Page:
Should You Trust Divisional Underdogs in MLB?

Oriole Bird mascot Baltimore Orioles Milwaukee Brewers baseball
The Oriole Bird mascot of the Baltimore Orioles is introduced before the Orioles and Milwaukee Brewers game. Rob Carr/Getty Images/AFP.

If you research successful MLB betting strategies, it won’t take you long to run across the old adage about taking divisional underdogs.

The “Divisional Underdogs” Strategy Explained

Because of baseball’s unbalanced schedules, teams play their divisional foes far more often than teams outside the division, with nearly half of their regular-season games coming against the four other teams that share their division.

That level of familiarity, according to the rule of thumb, means that the worst teams in the division will actually do better against their divisional foes than they will with teams outside the division they’re facing for one of the first times.

The logic makes sense, but …. Is it true?

The Case of the Baltimore Orioles

The New York Yankees have the best record in baseball as we enter the final week of May. A juggernaut, the Yankees are dominating one of MLB’s best divisions, but, in the first month and a half of the season, the Bronx Bombers have suffered three walk-off losses.

Two of them have come against the lowly Baltimore Orioles, who are on pace to finish last in the American League East for the sixth time in the last seven seasons.

Baltimore was a thorn in the Yankees’ side last season, arguably keeping New York from winning the East by beating the Yankees 8 times in 19 games. Baltimore had a .421 winning percentage against the Yankees, .308 against everyone else, seemingly confirming the “divisional underdogs” strategy.

Except the reason that the 8-11 record against the Yankees kept New York from winning the East is that Baltimore went 1-18 against another AL East team–the Rays. Overall, the Orioles went 20-56 against the four teams in the East, for a .263 winning percentage. Against the other five divisions, Baltimore went 32-54, .372, 100 points better than against the teams it knew the best.

Why It Doesn’t Always Work?

It turns out that, while the worst teams become more familiar with their divisional foes, the best teams in the division also become more familiar with them.

Indeed, the 2021 performance against the Yankees appears to be the outlier for the Orioles, who went 3-7 against New York in 2020 and 2-17 against them in 2019.

This year, Baltimore is 7-12, .368 against the East, 10-13, .435 against everyone else.

Other Similar Cases

The Washington Nationals are in last place in the National League East, and the Oakland A’s are at the bottom of the American League West, both with sub .400 winning percentages.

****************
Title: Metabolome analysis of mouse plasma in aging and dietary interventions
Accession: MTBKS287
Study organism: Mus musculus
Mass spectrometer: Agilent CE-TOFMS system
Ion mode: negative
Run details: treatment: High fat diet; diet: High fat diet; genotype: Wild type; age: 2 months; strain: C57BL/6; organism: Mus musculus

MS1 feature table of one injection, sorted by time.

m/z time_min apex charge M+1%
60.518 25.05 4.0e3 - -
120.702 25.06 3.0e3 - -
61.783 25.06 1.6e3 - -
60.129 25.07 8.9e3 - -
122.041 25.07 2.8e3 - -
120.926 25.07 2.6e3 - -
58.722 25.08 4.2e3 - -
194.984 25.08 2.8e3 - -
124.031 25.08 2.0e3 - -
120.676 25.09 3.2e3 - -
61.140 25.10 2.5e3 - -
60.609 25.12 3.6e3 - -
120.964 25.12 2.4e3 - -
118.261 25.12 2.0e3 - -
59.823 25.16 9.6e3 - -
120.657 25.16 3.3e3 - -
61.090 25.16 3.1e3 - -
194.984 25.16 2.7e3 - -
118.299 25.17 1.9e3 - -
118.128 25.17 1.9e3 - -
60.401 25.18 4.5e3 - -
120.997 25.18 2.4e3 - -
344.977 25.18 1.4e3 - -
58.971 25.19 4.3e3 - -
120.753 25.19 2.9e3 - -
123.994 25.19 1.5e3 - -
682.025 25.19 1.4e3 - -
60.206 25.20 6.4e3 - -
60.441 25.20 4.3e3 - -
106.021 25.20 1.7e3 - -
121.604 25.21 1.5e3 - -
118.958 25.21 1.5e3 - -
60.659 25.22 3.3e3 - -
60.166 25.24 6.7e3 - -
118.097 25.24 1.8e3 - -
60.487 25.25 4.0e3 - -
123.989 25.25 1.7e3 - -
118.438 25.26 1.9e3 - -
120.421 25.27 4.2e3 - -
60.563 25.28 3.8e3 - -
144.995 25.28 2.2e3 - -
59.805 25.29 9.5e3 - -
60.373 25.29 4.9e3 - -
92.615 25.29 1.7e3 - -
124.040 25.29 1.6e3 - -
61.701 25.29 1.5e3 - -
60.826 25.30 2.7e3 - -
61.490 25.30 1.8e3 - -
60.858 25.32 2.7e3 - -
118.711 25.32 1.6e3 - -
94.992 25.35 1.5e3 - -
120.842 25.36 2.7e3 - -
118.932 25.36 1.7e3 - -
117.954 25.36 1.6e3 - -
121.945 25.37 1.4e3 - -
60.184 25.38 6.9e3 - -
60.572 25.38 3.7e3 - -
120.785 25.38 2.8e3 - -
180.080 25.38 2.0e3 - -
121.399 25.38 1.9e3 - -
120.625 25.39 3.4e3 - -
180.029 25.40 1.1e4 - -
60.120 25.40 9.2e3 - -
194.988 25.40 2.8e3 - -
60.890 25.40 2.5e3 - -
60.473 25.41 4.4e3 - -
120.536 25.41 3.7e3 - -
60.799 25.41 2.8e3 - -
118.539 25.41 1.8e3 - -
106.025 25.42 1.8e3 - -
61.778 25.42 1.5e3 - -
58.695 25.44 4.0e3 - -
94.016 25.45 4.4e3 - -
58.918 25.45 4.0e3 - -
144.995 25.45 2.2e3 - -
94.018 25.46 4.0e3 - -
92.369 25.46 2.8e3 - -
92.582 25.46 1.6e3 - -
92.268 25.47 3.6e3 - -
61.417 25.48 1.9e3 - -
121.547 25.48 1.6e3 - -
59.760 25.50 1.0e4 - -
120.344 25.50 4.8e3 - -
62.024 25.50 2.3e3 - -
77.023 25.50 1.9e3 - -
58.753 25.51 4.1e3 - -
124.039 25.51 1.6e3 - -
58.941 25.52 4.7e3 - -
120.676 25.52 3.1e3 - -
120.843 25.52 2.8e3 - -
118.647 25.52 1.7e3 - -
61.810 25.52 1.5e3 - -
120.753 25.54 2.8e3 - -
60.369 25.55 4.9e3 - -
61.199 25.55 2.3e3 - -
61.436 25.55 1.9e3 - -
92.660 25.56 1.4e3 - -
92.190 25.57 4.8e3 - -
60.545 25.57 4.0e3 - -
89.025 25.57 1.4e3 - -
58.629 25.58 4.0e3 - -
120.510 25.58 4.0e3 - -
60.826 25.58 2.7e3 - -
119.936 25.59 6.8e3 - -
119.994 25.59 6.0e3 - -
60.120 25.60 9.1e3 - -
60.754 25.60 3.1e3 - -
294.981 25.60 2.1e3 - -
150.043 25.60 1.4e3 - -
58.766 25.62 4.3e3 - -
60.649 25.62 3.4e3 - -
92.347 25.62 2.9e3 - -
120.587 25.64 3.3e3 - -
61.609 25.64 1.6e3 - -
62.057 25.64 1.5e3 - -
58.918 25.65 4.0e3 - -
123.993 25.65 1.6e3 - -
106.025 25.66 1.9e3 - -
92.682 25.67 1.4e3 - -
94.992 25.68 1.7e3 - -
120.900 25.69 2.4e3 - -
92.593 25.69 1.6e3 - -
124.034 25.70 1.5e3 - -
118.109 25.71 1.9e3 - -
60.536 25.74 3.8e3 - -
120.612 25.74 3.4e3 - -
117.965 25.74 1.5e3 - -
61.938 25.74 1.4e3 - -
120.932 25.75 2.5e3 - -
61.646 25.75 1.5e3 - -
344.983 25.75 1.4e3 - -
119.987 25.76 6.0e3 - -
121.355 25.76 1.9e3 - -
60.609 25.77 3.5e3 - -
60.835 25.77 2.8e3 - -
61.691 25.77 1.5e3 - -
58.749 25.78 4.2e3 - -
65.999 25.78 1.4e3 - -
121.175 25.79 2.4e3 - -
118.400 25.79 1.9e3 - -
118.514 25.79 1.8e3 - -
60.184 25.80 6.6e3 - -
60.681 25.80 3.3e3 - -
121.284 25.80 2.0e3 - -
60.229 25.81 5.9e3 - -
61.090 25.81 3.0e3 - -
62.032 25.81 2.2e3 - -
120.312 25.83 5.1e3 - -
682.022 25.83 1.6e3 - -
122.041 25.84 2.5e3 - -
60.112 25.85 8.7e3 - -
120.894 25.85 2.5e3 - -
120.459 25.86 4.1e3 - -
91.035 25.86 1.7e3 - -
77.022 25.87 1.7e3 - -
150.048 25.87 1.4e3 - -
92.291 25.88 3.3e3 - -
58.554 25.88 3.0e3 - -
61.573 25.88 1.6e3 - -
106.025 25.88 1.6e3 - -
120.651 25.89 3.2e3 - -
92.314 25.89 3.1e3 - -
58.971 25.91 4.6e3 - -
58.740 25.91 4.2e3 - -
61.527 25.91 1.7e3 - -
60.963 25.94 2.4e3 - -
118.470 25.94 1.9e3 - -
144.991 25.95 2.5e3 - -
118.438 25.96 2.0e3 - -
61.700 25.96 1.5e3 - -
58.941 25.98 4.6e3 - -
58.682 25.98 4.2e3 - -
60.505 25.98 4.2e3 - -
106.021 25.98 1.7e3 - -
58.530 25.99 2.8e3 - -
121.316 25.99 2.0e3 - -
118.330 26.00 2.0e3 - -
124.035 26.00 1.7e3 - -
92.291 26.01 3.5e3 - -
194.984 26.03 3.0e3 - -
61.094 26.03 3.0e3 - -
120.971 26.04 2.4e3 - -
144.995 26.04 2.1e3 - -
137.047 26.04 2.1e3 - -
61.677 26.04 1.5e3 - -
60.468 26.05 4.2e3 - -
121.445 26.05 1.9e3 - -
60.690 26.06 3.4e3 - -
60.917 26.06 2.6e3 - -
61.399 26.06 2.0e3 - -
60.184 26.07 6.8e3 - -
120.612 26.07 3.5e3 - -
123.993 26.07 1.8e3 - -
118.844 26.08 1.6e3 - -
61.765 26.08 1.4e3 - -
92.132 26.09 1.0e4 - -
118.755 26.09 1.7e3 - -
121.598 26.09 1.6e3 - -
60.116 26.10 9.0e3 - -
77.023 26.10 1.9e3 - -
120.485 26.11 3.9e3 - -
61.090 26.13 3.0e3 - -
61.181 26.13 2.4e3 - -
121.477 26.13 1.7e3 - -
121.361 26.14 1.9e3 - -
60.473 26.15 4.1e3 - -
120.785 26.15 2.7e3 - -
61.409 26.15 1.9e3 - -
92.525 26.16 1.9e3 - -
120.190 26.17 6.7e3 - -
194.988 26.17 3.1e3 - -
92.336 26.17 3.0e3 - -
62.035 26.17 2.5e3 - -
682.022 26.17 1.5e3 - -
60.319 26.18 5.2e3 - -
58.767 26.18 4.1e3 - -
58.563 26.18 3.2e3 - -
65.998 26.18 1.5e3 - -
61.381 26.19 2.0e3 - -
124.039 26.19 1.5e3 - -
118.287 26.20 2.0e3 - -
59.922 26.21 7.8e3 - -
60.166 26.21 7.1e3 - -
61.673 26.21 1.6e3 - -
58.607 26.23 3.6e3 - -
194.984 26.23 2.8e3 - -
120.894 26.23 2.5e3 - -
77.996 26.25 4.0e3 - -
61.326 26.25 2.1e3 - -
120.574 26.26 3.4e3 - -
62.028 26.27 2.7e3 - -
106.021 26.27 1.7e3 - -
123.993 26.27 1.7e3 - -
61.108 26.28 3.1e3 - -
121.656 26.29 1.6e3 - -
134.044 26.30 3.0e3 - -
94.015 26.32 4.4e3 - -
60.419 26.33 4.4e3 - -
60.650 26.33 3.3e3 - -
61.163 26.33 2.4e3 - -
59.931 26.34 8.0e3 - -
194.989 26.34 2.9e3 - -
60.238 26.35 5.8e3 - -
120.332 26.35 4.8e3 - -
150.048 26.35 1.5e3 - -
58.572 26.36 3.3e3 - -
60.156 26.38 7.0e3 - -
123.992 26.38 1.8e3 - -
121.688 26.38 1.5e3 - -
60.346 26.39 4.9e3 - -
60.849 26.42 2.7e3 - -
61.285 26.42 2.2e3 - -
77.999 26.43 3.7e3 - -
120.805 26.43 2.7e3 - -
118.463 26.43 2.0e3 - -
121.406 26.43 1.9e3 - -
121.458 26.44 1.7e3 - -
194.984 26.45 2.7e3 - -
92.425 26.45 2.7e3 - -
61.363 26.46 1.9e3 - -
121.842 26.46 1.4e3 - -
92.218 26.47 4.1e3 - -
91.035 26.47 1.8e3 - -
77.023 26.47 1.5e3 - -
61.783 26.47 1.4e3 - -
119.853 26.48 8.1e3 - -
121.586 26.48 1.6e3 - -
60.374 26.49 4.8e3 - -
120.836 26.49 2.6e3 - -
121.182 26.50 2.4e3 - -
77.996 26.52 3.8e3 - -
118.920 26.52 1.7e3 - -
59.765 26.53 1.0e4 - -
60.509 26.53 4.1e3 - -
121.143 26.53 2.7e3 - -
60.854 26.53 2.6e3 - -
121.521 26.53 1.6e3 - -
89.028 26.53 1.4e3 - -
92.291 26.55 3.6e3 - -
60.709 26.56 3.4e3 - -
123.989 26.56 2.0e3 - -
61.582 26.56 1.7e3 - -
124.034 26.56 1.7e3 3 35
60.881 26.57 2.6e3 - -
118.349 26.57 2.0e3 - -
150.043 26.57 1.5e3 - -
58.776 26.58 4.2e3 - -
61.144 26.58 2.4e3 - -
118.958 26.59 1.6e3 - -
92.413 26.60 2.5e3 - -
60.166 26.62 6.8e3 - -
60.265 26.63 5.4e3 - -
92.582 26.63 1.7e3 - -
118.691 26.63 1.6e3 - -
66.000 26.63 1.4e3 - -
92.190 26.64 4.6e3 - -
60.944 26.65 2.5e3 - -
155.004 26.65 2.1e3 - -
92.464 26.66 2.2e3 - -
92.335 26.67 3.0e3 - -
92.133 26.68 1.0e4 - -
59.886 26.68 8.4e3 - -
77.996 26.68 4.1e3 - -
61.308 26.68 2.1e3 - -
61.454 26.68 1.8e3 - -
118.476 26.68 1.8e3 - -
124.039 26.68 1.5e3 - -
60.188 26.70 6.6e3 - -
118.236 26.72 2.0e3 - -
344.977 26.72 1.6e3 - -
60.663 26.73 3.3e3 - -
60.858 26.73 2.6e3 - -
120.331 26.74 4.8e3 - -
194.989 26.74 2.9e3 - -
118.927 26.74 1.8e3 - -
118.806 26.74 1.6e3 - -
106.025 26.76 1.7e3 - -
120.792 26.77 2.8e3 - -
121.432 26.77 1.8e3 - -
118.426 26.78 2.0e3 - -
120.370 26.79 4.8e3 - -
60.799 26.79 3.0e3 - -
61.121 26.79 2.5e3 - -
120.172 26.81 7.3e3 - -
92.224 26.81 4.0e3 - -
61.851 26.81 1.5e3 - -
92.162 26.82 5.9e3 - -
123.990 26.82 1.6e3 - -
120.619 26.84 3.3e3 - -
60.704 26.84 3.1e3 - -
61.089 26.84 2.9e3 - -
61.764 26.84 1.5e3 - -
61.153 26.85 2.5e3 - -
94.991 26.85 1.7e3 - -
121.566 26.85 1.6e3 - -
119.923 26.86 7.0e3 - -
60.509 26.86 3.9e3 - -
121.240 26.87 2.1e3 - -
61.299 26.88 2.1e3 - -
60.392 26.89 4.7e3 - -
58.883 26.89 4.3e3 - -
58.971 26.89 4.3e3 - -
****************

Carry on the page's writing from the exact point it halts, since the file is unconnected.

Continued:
Both teams have shown the same pattern as the Orioles. The better teams in their divisions seem to know them well, and they’re in better positions roster-wise to match up with the bottom dwellers and dominate them. Washington is 5-11, .313, against the rest of the NL East and 9-17, .346 against everyone else. Oakland is 3-7, .300 against the AL West and 14-19, .424, against the other five divisions.

Last year, the Arizona Diamondbacks matched the Orioles with the worst record in baseball, at 55-110. And, like the Orioles, the D-Backs were steamrolled by the contenders in their own division. Arizona went 22-54 against the NL West for a .289 percentage. Against the rest of the world, they went 30-56, .349.

Last season, the two worst teams in MLB were 30% more likely to beat a team outside their division than inside, showing that unfamiliarity breeds upsets.

Real-Life Examples

Of course, there are some teams that offer support to the adage. The Reds were off to a historically bad start to this season before getting on track by knocking off their divisional rivals, the Pittsburgh Pirates. Cincinnati is 7-9, .438, against the National League Central this season, 5-19, .208 against the other five divisions.

Kansas City and Detroit are tied for last in the American League Central, but both have been better in the division than out. The Royals are 9-12, .429 against the division, 5-14, .263 against the rest of MLB. The Tigers are 4-7, .364 inside the division, 10-19, .345, outside.

The Conclusion

So, what can we gather from all of this information? Well, don’t believe everything you read.

There’s plenty of data out there, so if you get a “rule of thumb” for your MLB betting that’s easy to research, it’s worth taking a few extra minutes to look into it before accepting it as gospel.